Welcome/good bye drink while programming the GPS for the Tea Garden Hotel

Moving hotels the next day, back to the Blue Lime, was a possibility, but we decided that it would just break up our day too much. Upon further inspection we found that the Tea Garden Hotel had some nice features, like a buffet breakfast with made-to-order omelettes, and some inviting sofas beside a water-lily pond. A $2 tuktuk ride to the palace took about five minutes, and we arrived just as the temperature was reaching the high 30's. The palace was breathtaking, all gold and marble, and inside crystal chandeliers hung from a ceiling painted with murals. A walk through a garden with colourful flowering trees offered some shady relief from the sun beating down, and the path took us to the Silver Pagoda. Lonely Planet had said something about silver tiles, and I assumed they would be on the roof, or the side of the structure, but we saw nothing resembling silver. After removing our shoes, we joined the hoards of tourists for a wander around the inside of the pagoda. A life-sized golden Buddha covered in diamonds was the big draw, and it really sparkled. As we walked out, we saw some tourists studying what appeared to be the old linoleum floor. Or maybe they were just trying to get some airflow from a nearby fan. Disappointed that we had not seen any silver in the Silver Pagoda, we sat in the shade and studied Lonely Planet. We learned that the silver tiles, weighing 1 kilogram each, covered the entire interior of the pagoda, on the floor. We had another peek inside and indeed, there were silver tiles there, but they needed a good polish so they didn't look so much like old linoleum.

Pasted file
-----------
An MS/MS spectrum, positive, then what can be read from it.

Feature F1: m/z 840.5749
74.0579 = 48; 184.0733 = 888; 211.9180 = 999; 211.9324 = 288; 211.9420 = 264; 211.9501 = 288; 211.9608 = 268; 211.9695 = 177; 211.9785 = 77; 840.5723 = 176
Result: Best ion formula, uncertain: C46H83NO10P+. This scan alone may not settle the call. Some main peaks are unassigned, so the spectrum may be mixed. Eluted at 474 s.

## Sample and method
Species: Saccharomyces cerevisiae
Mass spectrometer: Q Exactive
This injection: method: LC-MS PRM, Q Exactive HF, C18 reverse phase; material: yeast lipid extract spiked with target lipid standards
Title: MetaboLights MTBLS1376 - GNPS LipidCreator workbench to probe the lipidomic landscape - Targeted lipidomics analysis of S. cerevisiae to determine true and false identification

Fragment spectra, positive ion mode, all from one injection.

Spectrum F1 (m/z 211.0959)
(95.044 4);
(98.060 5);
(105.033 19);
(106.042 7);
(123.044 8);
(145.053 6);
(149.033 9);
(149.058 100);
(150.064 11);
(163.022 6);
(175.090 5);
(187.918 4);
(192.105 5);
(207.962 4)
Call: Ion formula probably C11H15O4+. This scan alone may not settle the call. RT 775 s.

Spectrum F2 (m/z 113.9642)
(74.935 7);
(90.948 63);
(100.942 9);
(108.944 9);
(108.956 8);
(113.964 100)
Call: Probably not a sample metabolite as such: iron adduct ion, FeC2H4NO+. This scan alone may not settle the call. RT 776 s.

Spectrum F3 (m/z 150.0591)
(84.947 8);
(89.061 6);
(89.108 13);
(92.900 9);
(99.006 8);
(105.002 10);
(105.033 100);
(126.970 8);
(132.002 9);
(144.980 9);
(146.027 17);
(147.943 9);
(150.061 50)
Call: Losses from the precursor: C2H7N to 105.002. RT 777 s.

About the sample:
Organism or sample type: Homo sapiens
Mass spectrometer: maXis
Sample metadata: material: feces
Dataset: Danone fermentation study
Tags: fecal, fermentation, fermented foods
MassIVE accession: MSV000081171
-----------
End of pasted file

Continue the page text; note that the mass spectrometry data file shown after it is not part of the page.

Relaxing in the tea garden

Gardens of the palace

Monkeys provide entertainment at the palace walls